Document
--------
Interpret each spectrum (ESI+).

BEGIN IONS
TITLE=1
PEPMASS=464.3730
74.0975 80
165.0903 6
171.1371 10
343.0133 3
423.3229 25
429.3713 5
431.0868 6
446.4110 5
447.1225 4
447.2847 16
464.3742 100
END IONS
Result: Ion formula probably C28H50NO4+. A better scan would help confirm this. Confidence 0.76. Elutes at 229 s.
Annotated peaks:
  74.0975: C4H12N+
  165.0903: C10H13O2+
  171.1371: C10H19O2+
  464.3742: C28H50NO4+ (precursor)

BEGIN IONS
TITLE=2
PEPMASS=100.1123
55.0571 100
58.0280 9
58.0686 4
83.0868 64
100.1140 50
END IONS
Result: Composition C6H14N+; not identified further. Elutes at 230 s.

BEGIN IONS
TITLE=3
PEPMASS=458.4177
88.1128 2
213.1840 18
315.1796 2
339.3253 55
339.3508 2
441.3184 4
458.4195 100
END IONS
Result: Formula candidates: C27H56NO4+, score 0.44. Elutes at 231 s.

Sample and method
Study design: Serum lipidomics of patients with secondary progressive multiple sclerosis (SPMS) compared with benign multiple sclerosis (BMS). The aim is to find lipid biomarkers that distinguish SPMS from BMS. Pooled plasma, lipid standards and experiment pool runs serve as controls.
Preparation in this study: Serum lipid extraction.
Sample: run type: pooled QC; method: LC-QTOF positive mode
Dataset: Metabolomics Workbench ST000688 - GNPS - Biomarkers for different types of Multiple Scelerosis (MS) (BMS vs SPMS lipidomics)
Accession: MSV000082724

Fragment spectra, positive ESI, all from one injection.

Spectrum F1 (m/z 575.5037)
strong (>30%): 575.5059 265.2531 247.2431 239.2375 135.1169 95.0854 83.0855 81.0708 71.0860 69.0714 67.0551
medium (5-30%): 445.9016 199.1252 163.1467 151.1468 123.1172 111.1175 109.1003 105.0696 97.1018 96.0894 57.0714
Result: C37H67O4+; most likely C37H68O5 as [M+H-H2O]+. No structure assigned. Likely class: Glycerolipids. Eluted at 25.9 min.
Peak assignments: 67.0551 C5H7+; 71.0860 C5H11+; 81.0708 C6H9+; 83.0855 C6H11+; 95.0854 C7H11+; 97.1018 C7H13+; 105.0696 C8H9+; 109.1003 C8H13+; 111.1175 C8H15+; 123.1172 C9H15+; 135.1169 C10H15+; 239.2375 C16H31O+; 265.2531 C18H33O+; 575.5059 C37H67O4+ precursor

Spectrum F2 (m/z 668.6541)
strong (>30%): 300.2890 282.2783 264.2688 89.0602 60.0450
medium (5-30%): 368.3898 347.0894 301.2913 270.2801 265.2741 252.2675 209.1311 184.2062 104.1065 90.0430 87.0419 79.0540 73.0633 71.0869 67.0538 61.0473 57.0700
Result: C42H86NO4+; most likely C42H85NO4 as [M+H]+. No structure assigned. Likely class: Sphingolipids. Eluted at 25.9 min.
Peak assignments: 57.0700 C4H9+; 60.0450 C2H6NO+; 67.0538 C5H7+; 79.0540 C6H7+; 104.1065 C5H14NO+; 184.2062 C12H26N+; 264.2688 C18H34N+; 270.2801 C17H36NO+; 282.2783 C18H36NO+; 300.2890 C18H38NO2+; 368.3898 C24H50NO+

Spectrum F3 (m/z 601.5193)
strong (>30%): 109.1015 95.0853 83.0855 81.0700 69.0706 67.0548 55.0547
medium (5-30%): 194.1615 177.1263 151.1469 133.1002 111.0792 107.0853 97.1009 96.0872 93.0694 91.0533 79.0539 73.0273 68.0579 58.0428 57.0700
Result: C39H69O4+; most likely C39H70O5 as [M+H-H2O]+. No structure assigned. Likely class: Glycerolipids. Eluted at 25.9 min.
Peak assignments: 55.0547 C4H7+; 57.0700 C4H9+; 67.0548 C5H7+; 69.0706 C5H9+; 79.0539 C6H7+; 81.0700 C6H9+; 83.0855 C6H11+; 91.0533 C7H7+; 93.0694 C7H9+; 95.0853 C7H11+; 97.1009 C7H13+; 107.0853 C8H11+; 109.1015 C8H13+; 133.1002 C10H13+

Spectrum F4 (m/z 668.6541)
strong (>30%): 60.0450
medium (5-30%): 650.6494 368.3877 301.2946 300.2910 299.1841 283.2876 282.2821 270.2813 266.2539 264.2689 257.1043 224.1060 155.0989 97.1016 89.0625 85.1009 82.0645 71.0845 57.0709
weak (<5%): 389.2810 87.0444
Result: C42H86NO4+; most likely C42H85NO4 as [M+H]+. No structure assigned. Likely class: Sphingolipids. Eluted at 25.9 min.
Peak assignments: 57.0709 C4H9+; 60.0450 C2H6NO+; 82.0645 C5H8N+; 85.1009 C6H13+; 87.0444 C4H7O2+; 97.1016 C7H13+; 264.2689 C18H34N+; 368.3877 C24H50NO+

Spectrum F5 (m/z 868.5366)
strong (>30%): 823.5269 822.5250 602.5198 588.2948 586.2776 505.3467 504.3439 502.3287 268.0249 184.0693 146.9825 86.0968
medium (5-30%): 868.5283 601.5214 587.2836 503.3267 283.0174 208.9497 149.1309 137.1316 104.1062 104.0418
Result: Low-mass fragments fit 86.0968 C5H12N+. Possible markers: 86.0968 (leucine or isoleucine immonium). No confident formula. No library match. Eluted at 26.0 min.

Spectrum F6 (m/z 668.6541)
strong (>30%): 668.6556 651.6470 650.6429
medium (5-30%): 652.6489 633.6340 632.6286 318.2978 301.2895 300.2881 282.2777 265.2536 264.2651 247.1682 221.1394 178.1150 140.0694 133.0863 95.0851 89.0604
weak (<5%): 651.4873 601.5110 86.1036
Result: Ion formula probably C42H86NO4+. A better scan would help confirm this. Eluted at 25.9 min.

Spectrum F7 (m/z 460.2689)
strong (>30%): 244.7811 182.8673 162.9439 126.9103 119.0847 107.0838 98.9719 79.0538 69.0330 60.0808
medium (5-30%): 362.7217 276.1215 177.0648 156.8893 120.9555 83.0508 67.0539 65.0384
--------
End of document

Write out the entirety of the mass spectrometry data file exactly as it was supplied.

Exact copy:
Interpret each spectrum (ESI+).

BEGIN IONS
TITLE=1
PEPMASS=464.3730
74.0975 80
165.0903 6
171.1371 10
343.0133 3
423.3229 25
429.3713 5
431.0868 6
446.4110 5
447.1225 4
447.2847 16
464.3742 100
END IONS
Result: Ion formula probably C28H50NO4+. A better scan would help confirm this. Confidence 0.76. Elutes at 229 s.
Annotated peaks:
  74.0975: C4H12N+
  165.0903: C10H13O2+
  171.1371: C10H19O2+
  464.3742: C28H50NO4+ (precursor)

BEGIN IONS
TITLE=2
PEPMASS=100.1123
55.0571 100
58.0280 9
58.0686 4
83.0868 64
100.1140 50
END IONS
Result: Composition C6H14N+; not identified further. Elutes at 230 s.

BEGIN IONS
TITLE=3
PEPMASS=458.4177
88.1128 2
213.1840 18
315.1796 2
339.3253 55
339.3508 2
441.3184 4
458.4195 100
END IONS
Result: Formula candidates: C27H56NO4+, score 0.44. Elutes at 231 s.

Sample and method
Study design: Serum lipidomics of patients with secondary progressive multiple sclerosis (SPMS) compared with benign multiple sclerosis (BMS). The aim is to find lipid biomarkers that distinguish SPMS from BMS. Pooled plasma, lipid standards and experiment pool runs serve as controls.
Preparation in this study: Serum lipid extraction.
Sample: run type: pooled QC; method: LC-QTOF positive mode
Dataset: Metabolomics Workbench ST000688 - GNPS - Biomarkers for different types of Multiple Scelerosis (MS) (BMS vs SPMS lipidomics)
Accession: MSV000082724

Fragment spectra, positive ESI, all from one injection.

Spectrum F1 (m/z 575.5037)
strong (>30%): 575.5059 265.2531 247.2431 239.2375 135.1169 95.0854 83.0855 81.0708 71.0860 69.0714 67.0551
medium (5-30%): 445.9016 199.1252 163.1467 151.1468 123.1172 111.1175 109.1003 105.0696 97.1018 96.0894 57.0714
Result: C37H67O4+; most likely C37H68O5 as [M+H-H2O]+. No structure assigned. Likely class: Glycerolipids. Eluted at 25.9 min.
Peak assignments: 67.0551 C5H7+; 71.0860 C5H11+; 81.0708 C6H9+; 83.0855 C6H11+; 95.0854 C7H11+; 97.1018 C7H13+; 105.0696 C8H9+; 109.1003 C8H13+; 111.1175 C8H15+; 123.1172 C9H15+; 135.1169 C10H15+; 239.2375 C16H31O+; 265.2531 C18H33O+; 575.5059 C37H67O4+ precursor

Spectrum F2 (m/z 668.6541)
strong (>30%): 300.2890 282.2783 264.2688 89.0602 60.0450
medium (5-30%): 368.3898 347.0894 301.2913 270.2801 265.2741 252.2675 209.1311 184.2062 104.1065 90.0430 87.0419 79.0540 73.0633 71.0869 67.0538 61.0473 57.0700
Result: C42H86NO4+; most likely C42H85NO4 as [M+H]+. No structure assigned. Likely class: Sphingolipids. Eluted at 25.9 min.
Peak assignments: 57.0700 C4H9+; 60.0450 C2H6NO+; 67.0538 C5H7+; 79.0540 C6H7+; 104.1065 C5H14NO+; 184.2062 C12H26N+; 264.2688 C18H34N+; 270.2801 C17H36NO+; 282.2783 C18H36NO+; 300.2890 C18H38NO2+; 368.3898 C24H50NO+

Spectrum F3 (m/z 601.5193)
strong (>30%): 109.1015 95.0853 83.0855 81.0700 69.0706 67.0548 55.0547
medium (5-30%): 194.1615 177.1263 151.1469 133.1002 111.0792 107.0853 97.1009 96.0872 93.0694 91.0533 79.0539 73.0273 68.0579 58.0428 57.0700
Result: C39H69O4+; most likely C39H70O5 as [M+H-H2O]+. No structure assigned. Likely class: Glycerolipids. Eluted at 25.9 min.
Peak assignments: 55.0547 C4H7+; 57.0700 C4H9+; 67.0548 C5H7+; 69.0706 C5H9+; 79.0539 C6H7+; 81.0700 C6H9+; 83.0855 C6H11+; 91.0533 C7H7+; 93.0694 C7H9+; 95.0853 C7H11+; 97.1009 C7H13+; 107.0853 C8H11+; 109.1015 C8H13+; 133.1002 C10H13+

Spectrum F4 (m/z 668.6541)
strong (>30%): 60.0450
medium (5-30%): 650.6494 368.3877 301.2946 300.2910 299.1841 283.2876 282.2821 270.2813 266.2539 264.2689 257.1043 224.1060 155.0989 97.1016 89.0625 85.1009 82.0645 71.0845 57.0709
weak (<5%): 389.2810 87.0444
Result: C42H86NO4+; most likely C42H85NO4 as [M+H]+. No structure assigned. Likely class: Sphingolipids. Eluted at 25.9 min.
Peak assignments: 57.0709 C4H9+; 60.0450 C2H6NO+; 82.0645 C5H8N+; 85.1009 C6H13+; 87.0444 C4H7O2+; 97.1016 C7H13+; 264.2689 C18H34N+; 368.3877 C24H50NO+

Spectrum F5 (m/z 868.5366)
strong (>30%): 823.5269 822.5250 602.5198 588.2948 586.2776 505.3467 504.3439 502.3287 268.0249 184.0693 146.9825 86.0968
medium (5-30%): 868.5283 601.5214 587.2836 503.3267 283.0174 208.9497 149.1309 137.1316 104.1062 104.0418
Result: Low-mass fragments fit 86.0968 C5H12N+. Possible markers: 86.0968 (leucine or isoleucine immonium). No confident formula. No library match. Eluted at 26.0 min.

Spectrum F6 (m/z 668.6541)
strong (>30%): 668.6556 651.6470 650.6429
medium (5-30%): 652.6489 633.6340 632.6286 318.2978 301.2895 300.2881 282.2777 265.2536 264.2651 247.1682 221.1394 178.1150 140.0694 133.0863 95.0851 89.0604
weak (<5%): 651.4873 601.5110 86.1036
Result: Ion formula probably C42H86NO4+. A better scan would help confirm this. Eluted at 25.9 min.

Spectrum F7 (m/z 460.2689)
strong (>30%): 244.7811 182.8673 162.9439 126.9103 119.0847 107.0838 98.9719 79.0538 69.0330 60.0808
medium (5-30%): 362.7217 276.1215 177.0648 156.8893 120.9555 83.0508 67.0539 65.0384